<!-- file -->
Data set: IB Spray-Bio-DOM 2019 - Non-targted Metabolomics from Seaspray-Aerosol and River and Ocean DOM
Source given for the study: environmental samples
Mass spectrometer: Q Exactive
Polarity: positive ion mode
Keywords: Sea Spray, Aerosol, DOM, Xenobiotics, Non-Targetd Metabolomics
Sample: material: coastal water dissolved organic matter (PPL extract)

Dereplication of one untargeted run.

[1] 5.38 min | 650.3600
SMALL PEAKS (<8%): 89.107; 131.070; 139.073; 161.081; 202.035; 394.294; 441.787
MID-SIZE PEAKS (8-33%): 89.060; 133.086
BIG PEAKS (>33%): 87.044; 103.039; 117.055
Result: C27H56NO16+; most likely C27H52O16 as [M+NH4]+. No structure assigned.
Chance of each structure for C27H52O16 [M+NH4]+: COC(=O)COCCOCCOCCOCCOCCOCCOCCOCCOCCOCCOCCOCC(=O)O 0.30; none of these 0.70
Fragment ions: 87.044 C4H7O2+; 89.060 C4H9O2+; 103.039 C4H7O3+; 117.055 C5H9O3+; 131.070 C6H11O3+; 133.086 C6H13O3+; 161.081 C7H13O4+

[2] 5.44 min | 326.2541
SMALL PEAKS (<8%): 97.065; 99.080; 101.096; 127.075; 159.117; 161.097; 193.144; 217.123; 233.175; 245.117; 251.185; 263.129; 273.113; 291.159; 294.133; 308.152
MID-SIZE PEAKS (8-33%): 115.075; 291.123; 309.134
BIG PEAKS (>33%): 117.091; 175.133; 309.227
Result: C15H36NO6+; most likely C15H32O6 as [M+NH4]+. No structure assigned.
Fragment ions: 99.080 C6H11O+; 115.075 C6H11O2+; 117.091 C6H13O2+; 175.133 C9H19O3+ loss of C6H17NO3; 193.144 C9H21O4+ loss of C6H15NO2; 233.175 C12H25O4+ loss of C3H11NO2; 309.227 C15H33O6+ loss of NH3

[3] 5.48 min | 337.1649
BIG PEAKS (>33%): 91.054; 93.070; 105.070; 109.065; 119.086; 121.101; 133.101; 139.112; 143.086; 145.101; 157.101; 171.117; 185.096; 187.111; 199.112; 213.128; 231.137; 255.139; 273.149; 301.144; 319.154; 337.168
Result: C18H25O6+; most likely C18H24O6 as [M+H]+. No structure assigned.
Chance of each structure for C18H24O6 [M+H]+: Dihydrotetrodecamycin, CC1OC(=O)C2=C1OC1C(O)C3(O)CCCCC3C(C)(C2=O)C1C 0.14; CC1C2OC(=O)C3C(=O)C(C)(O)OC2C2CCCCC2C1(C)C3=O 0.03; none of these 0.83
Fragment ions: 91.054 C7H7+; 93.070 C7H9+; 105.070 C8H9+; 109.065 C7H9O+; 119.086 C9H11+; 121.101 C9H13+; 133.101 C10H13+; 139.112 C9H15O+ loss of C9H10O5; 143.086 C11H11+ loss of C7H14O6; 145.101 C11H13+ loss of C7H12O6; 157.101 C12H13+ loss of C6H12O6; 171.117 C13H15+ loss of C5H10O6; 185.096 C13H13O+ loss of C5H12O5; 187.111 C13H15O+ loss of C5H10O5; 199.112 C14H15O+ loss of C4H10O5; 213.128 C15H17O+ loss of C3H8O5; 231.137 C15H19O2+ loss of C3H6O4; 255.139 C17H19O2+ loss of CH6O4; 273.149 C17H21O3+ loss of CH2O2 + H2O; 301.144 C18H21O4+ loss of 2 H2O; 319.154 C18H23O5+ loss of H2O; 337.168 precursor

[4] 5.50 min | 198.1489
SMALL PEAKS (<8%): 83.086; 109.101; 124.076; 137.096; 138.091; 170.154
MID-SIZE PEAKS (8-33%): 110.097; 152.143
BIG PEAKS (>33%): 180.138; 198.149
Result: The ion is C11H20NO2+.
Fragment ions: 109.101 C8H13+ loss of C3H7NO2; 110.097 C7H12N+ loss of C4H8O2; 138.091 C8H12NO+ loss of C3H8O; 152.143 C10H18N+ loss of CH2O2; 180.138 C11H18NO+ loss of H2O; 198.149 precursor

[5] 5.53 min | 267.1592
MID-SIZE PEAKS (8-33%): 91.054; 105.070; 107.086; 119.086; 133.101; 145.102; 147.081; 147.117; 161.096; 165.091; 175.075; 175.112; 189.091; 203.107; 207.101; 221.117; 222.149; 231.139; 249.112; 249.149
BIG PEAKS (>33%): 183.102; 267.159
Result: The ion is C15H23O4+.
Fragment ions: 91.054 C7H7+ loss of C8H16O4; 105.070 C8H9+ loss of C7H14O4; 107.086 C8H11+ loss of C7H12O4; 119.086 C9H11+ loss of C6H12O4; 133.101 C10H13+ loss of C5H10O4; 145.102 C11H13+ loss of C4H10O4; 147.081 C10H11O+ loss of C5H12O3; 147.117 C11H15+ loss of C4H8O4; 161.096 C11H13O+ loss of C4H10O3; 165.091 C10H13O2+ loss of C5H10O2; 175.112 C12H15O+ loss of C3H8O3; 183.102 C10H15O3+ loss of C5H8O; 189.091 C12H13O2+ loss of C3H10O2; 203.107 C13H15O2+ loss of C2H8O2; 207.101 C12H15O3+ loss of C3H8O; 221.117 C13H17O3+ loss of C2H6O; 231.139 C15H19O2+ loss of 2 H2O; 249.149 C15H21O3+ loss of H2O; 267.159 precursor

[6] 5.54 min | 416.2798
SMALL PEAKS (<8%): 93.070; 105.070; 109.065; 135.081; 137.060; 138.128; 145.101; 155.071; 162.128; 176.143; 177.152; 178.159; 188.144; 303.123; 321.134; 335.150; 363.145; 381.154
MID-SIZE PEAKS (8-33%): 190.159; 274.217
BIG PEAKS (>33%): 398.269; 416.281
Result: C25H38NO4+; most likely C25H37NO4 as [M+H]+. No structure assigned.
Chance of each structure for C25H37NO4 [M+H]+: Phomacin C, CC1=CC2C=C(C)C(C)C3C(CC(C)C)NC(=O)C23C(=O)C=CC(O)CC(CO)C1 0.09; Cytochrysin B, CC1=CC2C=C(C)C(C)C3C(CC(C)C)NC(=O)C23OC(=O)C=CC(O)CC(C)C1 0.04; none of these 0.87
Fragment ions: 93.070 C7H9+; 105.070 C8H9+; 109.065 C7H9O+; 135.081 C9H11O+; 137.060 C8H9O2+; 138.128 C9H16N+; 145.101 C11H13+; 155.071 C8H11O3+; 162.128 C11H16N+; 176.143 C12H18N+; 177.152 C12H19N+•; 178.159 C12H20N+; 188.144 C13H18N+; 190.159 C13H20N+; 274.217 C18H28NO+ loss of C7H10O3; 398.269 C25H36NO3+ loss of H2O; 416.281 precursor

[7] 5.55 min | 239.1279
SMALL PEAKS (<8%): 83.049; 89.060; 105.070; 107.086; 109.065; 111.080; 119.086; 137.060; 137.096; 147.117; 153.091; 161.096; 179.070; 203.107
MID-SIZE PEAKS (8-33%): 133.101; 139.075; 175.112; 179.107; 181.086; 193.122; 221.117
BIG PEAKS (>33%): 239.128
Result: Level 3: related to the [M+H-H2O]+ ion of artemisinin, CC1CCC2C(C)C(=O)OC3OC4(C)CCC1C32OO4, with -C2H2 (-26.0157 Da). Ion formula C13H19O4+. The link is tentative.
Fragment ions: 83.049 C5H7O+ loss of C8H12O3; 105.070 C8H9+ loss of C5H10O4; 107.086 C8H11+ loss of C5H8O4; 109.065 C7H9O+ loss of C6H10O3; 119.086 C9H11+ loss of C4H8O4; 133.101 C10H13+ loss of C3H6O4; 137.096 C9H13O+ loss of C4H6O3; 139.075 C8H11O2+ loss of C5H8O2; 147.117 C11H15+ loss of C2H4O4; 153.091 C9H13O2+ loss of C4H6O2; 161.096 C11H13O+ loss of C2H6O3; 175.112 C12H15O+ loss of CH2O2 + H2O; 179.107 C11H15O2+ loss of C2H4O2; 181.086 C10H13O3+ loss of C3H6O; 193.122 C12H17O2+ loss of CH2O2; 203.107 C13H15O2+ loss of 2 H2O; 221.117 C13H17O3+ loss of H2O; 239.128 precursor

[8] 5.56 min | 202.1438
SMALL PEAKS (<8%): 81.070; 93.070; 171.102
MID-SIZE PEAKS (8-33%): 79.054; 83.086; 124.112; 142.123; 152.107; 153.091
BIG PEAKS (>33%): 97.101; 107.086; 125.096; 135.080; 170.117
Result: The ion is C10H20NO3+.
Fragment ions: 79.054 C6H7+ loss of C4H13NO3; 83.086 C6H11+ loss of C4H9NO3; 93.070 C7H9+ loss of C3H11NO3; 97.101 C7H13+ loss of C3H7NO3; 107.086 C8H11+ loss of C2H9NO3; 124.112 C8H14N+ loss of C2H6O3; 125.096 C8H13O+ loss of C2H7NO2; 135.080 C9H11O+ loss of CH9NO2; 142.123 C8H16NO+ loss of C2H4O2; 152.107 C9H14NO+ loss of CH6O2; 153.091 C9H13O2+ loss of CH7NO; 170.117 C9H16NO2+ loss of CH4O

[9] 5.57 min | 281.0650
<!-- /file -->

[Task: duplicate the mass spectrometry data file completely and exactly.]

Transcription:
Data set: IB Spray-Bio-DOM 2019 - Non-targted Metabolomics from Seaspray-Aerosol and River and Ocean DOM
Source given for the study: environmental samples
Mass spectrometer: Q Exactive
Polarity: positive ion mode
Keywords: Sea Spray, Aerosol, DOM, Xenobiotics, Non-Targetd Metabolomics
Sample: material: coastal water dissolved organic matter (PPL extract)

Dereplication of one untargeted run.

[1] 5.38 min | 650.3600
SMALL PEAKS (<8%): 89.107; 131.070; 139.073; 161.081; 202.035; 394.294; 441.787
MID-SIZE PEAKS (8-33%): 89.060; 133.086
BIG PEAKS (>33%): 87.044; 103.039; 117.055
Result: C27H56NO16+; most likely C27H52O16 as [M+NH4]+. No structure assigned.
Chance of each structure for C27H52O16 [M+NH4]+: COC(=O)COCCOCCOCCOCCOCCOCCOCCOCCOCCOCCOCCOCC(=O)O 0.30; none of these 0.70
Fragment ions: 87.044 C4H7O2+; 89.060 C4H9O2+; 103.039 C4H7O3+; 117.055 C5H9O3+; 131.070 C6H11O3+; 133.086 C6H13O3+; 161.081 C7H13O4+

[2] 5.44 min | 326.2541
SMALL PEAKS (<8%): 97.065; 99.080; 101.096; 127.075; 159.117; 161.097; 193.144; 217.123; 233.175; 245.117; 251.185; 263.129; 273.113; 291.159; 294.133; 308.152
MID-SIZE PEAKS (8-33%): 115.075; 291.123; 309.134
BIG PEAKS (>33%): 117.091; 175.133; 309.227
Result: C15H36NO6+; most likely C15H32O6 as [M+NH4]+. No structure assigned.
Fragment ions: 99.080 C6H11O+; 115.075 C6H11O2+; 117.091 C6H13O2+; 175.133 C9H19O3+ loss of C6H17NO3; 193.144 C9H21O4+ loss of C6H15NO2; 233.175 C12H25O4+ loss of C3H11NO2; 309.227 C15H33O6+ loss of NH3

[3] 5.48 min | 337.1649
BIG PEAKS (>33%): 91.054; 93.070; 105.070; 109.065; 119.086; 121.101; 133.101; 139.112; 143.086; 145.101; 157.101; 171.117; 185.096; 187.111; 199.112; 213.128; 231.137; 255.139; 273.149; 301.144; 319.154; 337.168
Result: C18H25O6+; most likely C18H24O6 as [M+H]+. No structure assigned.
Chance of each structure for C18H24O6 [M+H]+: Dihydrotetrodecamycin, CC1OC(=O)C2=C1OC1C(O)C3(O)CCCCC3C(C)(C2=O)C1C 0.14; CC1C2OC(=O)C3C(=O)C(C)(O)OC2C2CCCCC2C1(C)C3=O 0.03; none of these 0.83
Fragment ions: 91.054 C7H7+; 93.070 C7H9+; 105.070 C8H9+; 109.065 C7H9O+; 119.086 C9H11+; 121.101 C9H13+; 133.101 C10H13+; 139.112 C9H15O+ loss of C9H10O5; 143.086 C11H11+ loss of C7H14O6; 145.101 C11H13+ loss of C7H12O6; 157.101 C12H13+ loss of C6H12O6; 171.117 C13H15+ loss of C5H10O6; 185.096 C13H13O+ loss of C5H12O5; 187.111 C13H15O+ loss of C5H10O5; 199.112 C14H15O+ loss of C4H10O5; 213.128 C15H17O+ loss of C3H8O5; 231.137 C15H19O2+ loss of C3H6O4; 255.139 C17H19O2+ loss of CH6O4; 273.149 C17H21O3+ loss of CH2O2 + H2O; 301.144 C18H21O4+ loss of 2 H2O; 319.154 C18H23O5+ loss of H2O; 337.168 precursor

[4] 5.50 min | 198.1489
SMALL PEAKS (<8%): 83.086; 109.101; 124.076; 137.096; 138.091; 170.154
MID-SIZE PEAKS (8-33%): 110.097; 152.143
BIG PEAKS (>33%): 180.138; 198.149
Result: The ion is C11H20NO2+.
Fragment ions: 109.101 C8H13+ loss of C3H7NO2; 110.097 C7H12N+ loss of C4H8O2; 138.091 C8H12NO+ loss of C3H8O; 152.143 C10H18N+ loss of CH2O2; 180.138 C11H18NO+ loss of H2O; 198.149 precursor

[5] 5.53 min | 267.1592
MID-SIZE PEAKS (8-33%): 91.054; 105.070; 107.086; 119.086; 133.101; 145.102; 147.081; 147.117; 161.096; 165.091; 175.075; 175.112; 189.091; 203.107; 207.101; 221.117; 222.149; 231.139; 249.112; 249.149
BIG PEAKS (>33%): 183.102; 267.159
Result: The ion is C15H23O4+.
Fragment ions: 91.054 C7H7+ loss of C8H16O4; 105.070 C8H9+ loss of C7H14O4; 107.086 C8H11+ loss of C7H12O4; 119.086 C9H11+ loss of C6H12O4; 133.101 C10H13+ loss of C5H10O4; 145.102 C11H13+ loss of C4H10O4; 147.081 C10H11O+ loss of C5H12O3; 147.117 C11H15+ loss of C4H8O4; 161.096 C11H13O+ loss of C4H10O3; 165.091 C10H13O2+ loss of C5H10O2; 175.112 C12H15O+ loss of C3H8O3; 183.102 C10H15O3+ loss of C5H8O; 189.091 C12H13O2+ loss of C3H10O2; 203.107 C13H15O2+ loss of C2H8O2; 207.101 C12H15O3+ loss of C3H8O; 221.117 C13H17O3+ loss of C2H6O; 231.139 C15H19O2+ loss of 2 H2O; 249.149 C15H21O3+ loss of H2O; 267.159 precursor

[6] 5.54 min | 416.2798
SMALL PEAKS (<8%): 93.070; 105.070; 109.065; 135.081; 137.060; 138.128; 145.101; 155.071; 162.128; 176.143; 177.152; 178.159; 188.144; 303.123; 321.134; 335.150; 363.145; 381.154
MID-SIZE PEAKS (8-33%): 190.159; 274.217
BIG PEAKS (>33%): 398.269; 416.281
Result: C25H38NO4+; most likely C25H37NO4 as [M+H]+. No structure assigned.
Chance of each structure for C25H37NO4 [M+H]+: Phomacin C, CC1=CC2C=C(C)C(C)C3C(CC(C)C)NC(=O)C23C(=O)C=CC(O)CC(CO)C1 0.09; Cytochrysin B, CC1=CC2C=C(C)C(C)C3C(CC(C)C)NC(=O)C23OC(=O)C=CC(O)CC(C)C1 0.04; none of these 0.87
Fragment ions: 93.070 C7H9+; 105.070 C8H9+; 109.065 C7H9O+; 135.081 C9H11O+; 137.060 C8H9O2+; 138.128 C9H16N+; 145.101 C11H13+; 155.071 C8H11O3+; 162.128 C11H16N+; 176.143 C12H18N+; 177.152 C12H19N+•; 178.159 C12H20N+; 188.144 C13H18N+; 190.159 C13H20N+; 274.217 C18H28NO+ loss of C7H10O3; 398.269 C25H36NO3+ loss of H2O; 416.281 precursor

[7] 5.55 min | 239.1279
SMALL PEAKS (<8%): 83.049; 89.060; 105.070; 107.086; 109.065; 111.080; 119.086; 137.060; 137.096; 147.117; 153.091; 161.096; 179.070; 203.107
MID-SIZE PEAKS (8-33%): 133.101; 139.075; 175.112; 179.107; 181.086; 193.122; 221.117
BIG PEAKS (>33%): 239.128
Result: Level 3: related to the [M+H-H2O]+ ion of artemisinin, CC1CCC2C(C)C(=O)OC3OC4(C)CCC1C32OO4, with -C2H2 (-26.0157 Da). Ion formula C13H19O4+. The link is tentative.
Fragment ions: 83.049 C5H7O+ loss of C8H12O3; 105.070 C8H9+ loss of C5H10O4; 107.086 C8H11+ loss of C5H8O4; 109.065 C7H9O+ loss of C6H10O3; 119.086 C9H11+ loss of C4H8O4; 133.101 C10H13+ loss of C3H6O4; 137.096 C9H13O+ loss of C4H6O3; 139.075 C8H11O2+ loss of C5H8O2; 147.117 C11H15+ loss of C2H4O4; 153.091 C9H13O2+ loss of C4H6O2; 161.096 C11H13O+ loss of C2H6O3; 175.112 C12H15O+ loss of CH2O2 + H2O; 179.107 C11H15O2+ loss of C2H4O2; 181.086 C10H13O3+ loss of C3H6O; 193.122 C12H17O2+ loss of CH2O2; 203.107 C13H15O2+ loss of 2 H2O; 221.117 C13H17O3+ loss of H2O; 239.128 precursor

[8] 5.56 min | 202.1438
SMALL PEAKS (<8%): 81.070; 93.070; 171.102
MID-SIZE PEAKS (8-33%): 79.054; 83.086; 124.112; 142.123; 152.107; 153.091
BIG PEAKS (>33%): 97.101; 107.086; 125.096; 135.080; 170.117
Result: The ion is C10H20NO3+.
Fragment ions: 79.054 C6H7+ loss of C4H13NO3; 83.086 C6H11+ loss of C4H9NO3; 93.070 C7H9+ loss of C3H11NO3; 97.101 C7H13+ loss of C3H7NO3; 107.086 C8H11+ loss of C2H9NO3; 124.112 C8H14N+ loss of C2H6O3; 125.096 C8H13O+ loss of C2H7NO2; 135.080 C9H11O+ loss of CH9NO2; 142.123 C8H16NO+ loss of C2H4O2; 152.107 C9H14NO+ loss of CH6O2; 153.091 C9H13O2+ loss of CH7NO; 170.117 C9H16NO2+ loss of CH4O

[9] 5.57 min | 281.0650